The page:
Neuroscientists from the Massachusetts Institute of Technology (MIT) have identified a brain circuit that processes the “when” and “where” components of memory.
This circuit, which connects the hippocampus and a region of the brain known as entorhinal cortex, separates location and timing into two streams of information.
Located just outside the hippocampus, the entorhinal cortex relays sensory information from other brain areas to the hippocampus where memories are formed.
Previous models of memory had suggested that the hippocampus, a brain structure critical for memory formation, separates timing and context information.
However, the new study shows that this information is split even before it reaches the hippocampus.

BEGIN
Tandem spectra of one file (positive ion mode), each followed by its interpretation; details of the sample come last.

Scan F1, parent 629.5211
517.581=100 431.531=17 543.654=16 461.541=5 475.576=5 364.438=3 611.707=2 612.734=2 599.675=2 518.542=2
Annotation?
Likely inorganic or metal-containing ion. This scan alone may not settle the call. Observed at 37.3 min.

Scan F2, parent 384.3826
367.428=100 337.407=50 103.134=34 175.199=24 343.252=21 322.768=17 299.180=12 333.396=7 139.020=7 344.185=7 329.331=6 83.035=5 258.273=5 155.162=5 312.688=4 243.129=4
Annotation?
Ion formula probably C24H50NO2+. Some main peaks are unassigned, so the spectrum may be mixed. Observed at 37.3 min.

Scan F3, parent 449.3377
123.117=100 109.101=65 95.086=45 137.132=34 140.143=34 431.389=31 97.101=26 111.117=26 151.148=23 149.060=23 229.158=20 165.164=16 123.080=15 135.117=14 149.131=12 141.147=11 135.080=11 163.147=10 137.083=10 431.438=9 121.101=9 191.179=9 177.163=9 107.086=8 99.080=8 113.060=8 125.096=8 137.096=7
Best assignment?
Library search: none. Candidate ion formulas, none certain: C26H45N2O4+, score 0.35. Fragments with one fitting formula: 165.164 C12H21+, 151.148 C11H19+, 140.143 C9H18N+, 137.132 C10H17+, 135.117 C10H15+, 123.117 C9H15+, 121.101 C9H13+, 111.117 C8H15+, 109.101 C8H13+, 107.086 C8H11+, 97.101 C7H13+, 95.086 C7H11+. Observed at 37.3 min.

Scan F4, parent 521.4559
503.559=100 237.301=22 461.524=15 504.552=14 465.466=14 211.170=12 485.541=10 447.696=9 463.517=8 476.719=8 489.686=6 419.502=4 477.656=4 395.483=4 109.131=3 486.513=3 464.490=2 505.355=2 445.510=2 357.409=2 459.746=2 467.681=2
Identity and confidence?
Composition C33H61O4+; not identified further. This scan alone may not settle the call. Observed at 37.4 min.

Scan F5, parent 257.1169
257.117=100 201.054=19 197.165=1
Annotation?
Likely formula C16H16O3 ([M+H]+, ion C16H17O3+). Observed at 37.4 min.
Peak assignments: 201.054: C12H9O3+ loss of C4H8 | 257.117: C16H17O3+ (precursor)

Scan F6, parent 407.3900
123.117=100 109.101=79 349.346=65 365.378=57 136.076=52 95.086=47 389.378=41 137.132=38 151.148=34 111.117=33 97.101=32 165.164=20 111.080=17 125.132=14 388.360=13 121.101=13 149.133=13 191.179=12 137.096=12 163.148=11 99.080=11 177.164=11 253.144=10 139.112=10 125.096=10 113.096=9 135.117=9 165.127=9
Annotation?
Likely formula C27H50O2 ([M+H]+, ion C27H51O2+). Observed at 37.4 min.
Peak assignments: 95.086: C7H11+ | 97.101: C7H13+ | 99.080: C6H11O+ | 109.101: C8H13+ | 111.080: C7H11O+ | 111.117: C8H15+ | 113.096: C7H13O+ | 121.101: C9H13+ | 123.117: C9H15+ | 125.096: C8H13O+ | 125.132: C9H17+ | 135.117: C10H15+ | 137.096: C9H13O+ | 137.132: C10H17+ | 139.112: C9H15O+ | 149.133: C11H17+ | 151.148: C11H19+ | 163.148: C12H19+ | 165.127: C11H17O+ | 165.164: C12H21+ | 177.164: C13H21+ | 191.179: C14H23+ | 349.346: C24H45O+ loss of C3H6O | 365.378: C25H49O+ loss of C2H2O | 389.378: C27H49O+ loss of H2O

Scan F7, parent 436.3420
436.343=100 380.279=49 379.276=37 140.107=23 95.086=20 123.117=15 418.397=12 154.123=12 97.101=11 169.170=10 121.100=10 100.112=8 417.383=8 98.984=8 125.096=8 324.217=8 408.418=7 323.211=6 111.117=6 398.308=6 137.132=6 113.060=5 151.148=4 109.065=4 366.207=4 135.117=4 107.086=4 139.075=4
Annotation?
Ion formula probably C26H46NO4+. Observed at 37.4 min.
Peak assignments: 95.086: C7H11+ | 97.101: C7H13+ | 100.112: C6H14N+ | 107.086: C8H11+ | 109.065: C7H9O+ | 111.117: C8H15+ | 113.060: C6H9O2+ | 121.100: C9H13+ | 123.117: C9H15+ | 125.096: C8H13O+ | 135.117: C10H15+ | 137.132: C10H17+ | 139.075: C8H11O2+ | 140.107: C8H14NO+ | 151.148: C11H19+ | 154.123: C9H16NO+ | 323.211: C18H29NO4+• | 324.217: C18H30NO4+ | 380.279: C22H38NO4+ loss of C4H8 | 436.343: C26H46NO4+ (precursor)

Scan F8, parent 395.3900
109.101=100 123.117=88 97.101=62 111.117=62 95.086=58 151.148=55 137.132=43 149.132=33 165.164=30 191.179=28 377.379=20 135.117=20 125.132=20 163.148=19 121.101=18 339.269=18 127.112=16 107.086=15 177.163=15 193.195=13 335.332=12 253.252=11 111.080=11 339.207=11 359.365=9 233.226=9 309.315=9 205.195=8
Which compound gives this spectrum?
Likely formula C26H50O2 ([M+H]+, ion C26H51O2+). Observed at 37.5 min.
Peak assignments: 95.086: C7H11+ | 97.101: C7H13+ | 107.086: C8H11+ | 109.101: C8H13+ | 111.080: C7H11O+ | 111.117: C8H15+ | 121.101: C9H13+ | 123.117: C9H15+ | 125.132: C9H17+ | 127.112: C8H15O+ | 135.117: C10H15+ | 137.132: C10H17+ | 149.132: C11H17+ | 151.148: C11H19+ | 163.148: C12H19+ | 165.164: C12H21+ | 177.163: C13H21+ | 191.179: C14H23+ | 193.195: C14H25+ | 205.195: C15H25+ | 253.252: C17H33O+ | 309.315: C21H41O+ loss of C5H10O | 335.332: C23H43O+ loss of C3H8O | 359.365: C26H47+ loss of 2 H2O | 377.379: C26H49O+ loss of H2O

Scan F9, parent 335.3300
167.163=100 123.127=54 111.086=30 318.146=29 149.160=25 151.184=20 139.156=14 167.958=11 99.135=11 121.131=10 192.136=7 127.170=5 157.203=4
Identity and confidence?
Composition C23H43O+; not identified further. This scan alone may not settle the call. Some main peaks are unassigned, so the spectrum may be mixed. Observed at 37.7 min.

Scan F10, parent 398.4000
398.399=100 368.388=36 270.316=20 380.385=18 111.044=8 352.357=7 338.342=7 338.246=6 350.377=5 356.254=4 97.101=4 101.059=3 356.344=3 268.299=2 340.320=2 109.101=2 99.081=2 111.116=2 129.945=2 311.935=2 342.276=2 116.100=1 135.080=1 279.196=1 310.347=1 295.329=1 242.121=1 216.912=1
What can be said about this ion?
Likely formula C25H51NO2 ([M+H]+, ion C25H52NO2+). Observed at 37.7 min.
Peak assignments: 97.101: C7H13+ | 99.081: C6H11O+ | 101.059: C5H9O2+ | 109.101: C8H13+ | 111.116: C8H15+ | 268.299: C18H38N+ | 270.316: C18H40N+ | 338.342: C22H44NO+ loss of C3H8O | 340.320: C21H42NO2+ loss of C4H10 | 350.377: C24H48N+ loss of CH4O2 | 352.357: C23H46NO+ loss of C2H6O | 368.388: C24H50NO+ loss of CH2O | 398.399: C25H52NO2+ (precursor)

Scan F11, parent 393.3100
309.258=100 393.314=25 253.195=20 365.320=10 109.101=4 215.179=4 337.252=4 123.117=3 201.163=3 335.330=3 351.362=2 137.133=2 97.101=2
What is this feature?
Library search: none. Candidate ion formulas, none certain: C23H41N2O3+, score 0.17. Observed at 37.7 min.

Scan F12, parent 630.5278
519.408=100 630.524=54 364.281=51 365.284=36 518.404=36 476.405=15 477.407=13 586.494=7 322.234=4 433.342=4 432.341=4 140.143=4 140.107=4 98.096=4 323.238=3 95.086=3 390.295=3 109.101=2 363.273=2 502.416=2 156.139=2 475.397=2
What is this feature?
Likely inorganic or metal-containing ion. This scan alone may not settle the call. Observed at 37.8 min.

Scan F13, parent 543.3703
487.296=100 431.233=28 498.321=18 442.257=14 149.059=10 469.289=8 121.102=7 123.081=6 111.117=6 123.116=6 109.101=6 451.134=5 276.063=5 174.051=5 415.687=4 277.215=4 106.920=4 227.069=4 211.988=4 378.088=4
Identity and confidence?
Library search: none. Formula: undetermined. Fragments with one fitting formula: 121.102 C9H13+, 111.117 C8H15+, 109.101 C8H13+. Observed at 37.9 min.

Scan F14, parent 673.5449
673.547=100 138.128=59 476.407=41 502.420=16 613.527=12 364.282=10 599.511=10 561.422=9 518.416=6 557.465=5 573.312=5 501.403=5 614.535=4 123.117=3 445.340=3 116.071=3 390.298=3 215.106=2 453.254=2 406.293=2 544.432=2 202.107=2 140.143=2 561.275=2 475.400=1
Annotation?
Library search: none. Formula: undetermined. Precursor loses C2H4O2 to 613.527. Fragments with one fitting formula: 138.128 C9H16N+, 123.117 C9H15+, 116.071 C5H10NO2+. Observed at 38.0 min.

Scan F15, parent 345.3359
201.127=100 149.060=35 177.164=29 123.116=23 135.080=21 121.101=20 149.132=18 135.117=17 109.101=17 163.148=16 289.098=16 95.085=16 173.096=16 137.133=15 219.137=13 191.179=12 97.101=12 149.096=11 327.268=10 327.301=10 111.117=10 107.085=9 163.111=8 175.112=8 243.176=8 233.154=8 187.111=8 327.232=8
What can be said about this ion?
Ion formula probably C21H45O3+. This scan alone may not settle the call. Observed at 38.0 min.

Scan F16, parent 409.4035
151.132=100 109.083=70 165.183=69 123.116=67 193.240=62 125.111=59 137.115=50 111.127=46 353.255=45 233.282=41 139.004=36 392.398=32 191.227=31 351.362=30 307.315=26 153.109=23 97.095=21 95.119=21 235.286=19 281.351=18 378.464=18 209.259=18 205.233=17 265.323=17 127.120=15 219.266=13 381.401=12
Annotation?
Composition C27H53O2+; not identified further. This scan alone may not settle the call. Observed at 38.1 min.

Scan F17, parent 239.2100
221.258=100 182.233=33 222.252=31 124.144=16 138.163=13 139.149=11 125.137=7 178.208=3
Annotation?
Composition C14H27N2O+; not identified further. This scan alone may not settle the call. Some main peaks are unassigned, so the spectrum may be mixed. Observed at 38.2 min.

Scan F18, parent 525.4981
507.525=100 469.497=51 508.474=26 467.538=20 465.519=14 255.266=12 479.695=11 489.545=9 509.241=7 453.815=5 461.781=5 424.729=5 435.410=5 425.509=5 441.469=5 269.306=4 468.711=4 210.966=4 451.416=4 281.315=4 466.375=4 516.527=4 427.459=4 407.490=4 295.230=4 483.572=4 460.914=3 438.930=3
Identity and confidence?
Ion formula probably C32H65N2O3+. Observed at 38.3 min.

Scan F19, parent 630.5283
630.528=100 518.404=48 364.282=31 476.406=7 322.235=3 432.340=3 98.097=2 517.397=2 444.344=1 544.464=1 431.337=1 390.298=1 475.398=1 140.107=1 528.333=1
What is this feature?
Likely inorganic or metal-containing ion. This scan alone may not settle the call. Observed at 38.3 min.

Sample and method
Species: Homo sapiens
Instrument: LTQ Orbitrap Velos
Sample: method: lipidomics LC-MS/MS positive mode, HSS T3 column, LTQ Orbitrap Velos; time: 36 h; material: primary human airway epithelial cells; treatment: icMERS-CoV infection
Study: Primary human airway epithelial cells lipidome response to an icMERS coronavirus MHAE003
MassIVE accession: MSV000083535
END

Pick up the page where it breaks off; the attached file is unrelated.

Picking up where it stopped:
“It suggests that there is a dichotomy of function upstream of the hippocampus,” said Chen Sun, an MIT graduate student in brain and cognitive sciences.
The researchers also identified two populations of neurons in the entorhinal cortex that convey this information — dubbed “ocean cells” and “island cells.”
The “ocean cells” are required to create representations of a location where an event took place.
The island cells are needed for the brain to form memories linking two events that occur in rapid succession.
Ocean cells are important for contextual representations.
“When you are in the library, when you are crossing the street or when you are on the subway, you have different memories associated with each of these contexts,” Sun explained.
The team is now pursuing further studies of how the entorhinal cortex and other parts of the brain represent time and place.
To form an episodic memory, each component has to be recombined together. “This is the next question,” the authors noted in a paper which appeared in the journal Neuron.